The hitters then end up looking silly when they swing far too early. That scene has repeated itself all season as Megrew struck out 93 batters (against 32 walks) in his first 76 innings.

 

Command Is Key

 

Megrew actually relies on his changeup and curve more than his fastball, which tops out at 91-92 mph and is consistently in the 88 mph range. Howell points to such pitchers as Jamie Moyer, Tom Glavine and Greg Maddux when looking for pitchers who have enjoyed productive careers with similar approaches.

 

"He has better command than most guys at this level," Howell said. "He has command of three pitches. Most guys at this level are really one-pitch pitchers."

 

And while he's not overpowering now, Megrew's lanky frame and steady development mean that he has plenty of projection left. Especially when you consider that, despite his varied repertoire, Megrew is a relative newcomer to the game.

 

Growing up in Rhode Island, Megrew played Little League but then gave up baseball for the next few years to concentrate on basketball. He returned to the sport in high school.

 

When he returned, he wasn't an immediate sensation. As with most pitchers in the Northeast, Megrew didn't get numerous chances to throw a lot, or get noticed, at Chariho Regional High in Hope Valley, R.I.

 

Megrew finally did emerge late in the 2002 draft cycle with a strong senior season. By then, it was too late for college recruiters to get his attention. Scouts were swarming to his games, but when the Dodgers selected him in the fifth round, it was largely on faith. Megrew was considered a project even for a New England pitcher, because he threw in the mid-80s with a below-average breaking ball.

 

More Velocity, Better Results

 

The Dodgers spent a relatively early pick on Megrew because they believed that he had plenty of development left in his arm. And by that fall, Megrew was throwing 88-93 mph, with a good curveball and a deceptive changeup that he picked up from Rookie-level Gulf Coast League pitching coach George Culver.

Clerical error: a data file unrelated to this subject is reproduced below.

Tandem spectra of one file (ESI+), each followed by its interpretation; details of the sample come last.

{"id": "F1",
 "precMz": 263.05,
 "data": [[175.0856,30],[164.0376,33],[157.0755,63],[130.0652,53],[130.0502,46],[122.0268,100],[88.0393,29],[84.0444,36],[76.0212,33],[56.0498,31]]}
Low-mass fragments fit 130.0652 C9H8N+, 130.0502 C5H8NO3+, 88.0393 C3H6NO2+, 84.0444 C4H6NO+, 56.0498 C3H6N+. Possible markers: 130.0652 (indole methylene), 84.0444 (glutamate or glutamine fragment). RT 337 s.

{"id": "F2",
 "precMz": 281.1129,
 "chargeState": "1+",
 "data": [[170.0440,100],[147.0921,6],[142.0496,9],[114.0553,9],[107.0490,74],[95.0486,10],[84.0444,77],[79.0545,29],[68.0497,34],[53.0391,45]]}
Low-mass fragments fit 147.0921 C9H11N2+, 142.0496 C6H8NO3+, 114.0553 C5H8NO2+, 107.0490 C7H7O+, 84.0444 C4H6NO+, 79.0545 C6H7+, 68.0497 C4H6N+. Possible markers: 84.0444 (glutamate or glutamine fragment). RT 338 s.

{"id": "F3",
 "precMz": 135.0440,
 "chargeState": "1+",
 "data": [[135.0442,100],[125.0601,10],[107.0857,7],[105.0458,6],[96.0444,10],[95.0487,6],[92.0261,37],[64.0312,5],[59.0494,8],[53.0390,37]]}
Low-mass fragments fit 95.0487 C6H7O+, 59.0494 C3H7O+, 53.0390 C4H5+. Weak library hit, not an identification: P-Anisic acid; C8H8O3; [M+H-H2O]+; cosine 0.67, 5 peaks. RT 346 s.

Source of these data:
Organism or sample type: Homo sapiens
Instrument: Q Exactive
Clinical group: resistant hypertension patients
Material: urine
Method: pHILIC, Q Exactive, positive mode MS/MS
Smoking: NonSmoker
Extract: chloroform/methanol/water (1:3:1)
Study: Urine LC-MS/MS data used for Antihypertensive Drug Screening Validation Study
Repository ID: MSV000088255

After going 1-1, 2.03 in the GCL in 2002, Megrew went 5-3, 3.40 for Rookie-level Ogden last season, showing his continued development by striking out 99 batters in 77 innings. His combined opponents average in the first season and a half was .216.

 

The changeup that Culver taught Megrew in 2002 is still paying dividends. Culver has continued to watch him as he has developed, and he was in the stands May 19 when Megrew threw seven innings of no-hit ball against Tampa.

 

"He could have pitched at just about any level up to Triple-A that night, he had such good command," Culver said. "But I like to judge pitchers on the nights when everything isn't working. And he's had a couple of games where things aren't going right and he still has done well. That shows he's come a long way."

 

Megrew said the turning point for this season came in his second start. He had a terrible first start against Brevard County, walking five of the 12 batters he faced.

 

Five days later against St. Lucie, he again started out pitching too carefully and walked a batter in the first inning. After that, though, he challenged hitters and discovered he didn't need to throw a perfect pitch every time to get them out.

 

"I realized these guys are good," Megrew said, "but they're not that good."

 

Steve Megargee covers the Dodgers for the Vero Beach Press Journal.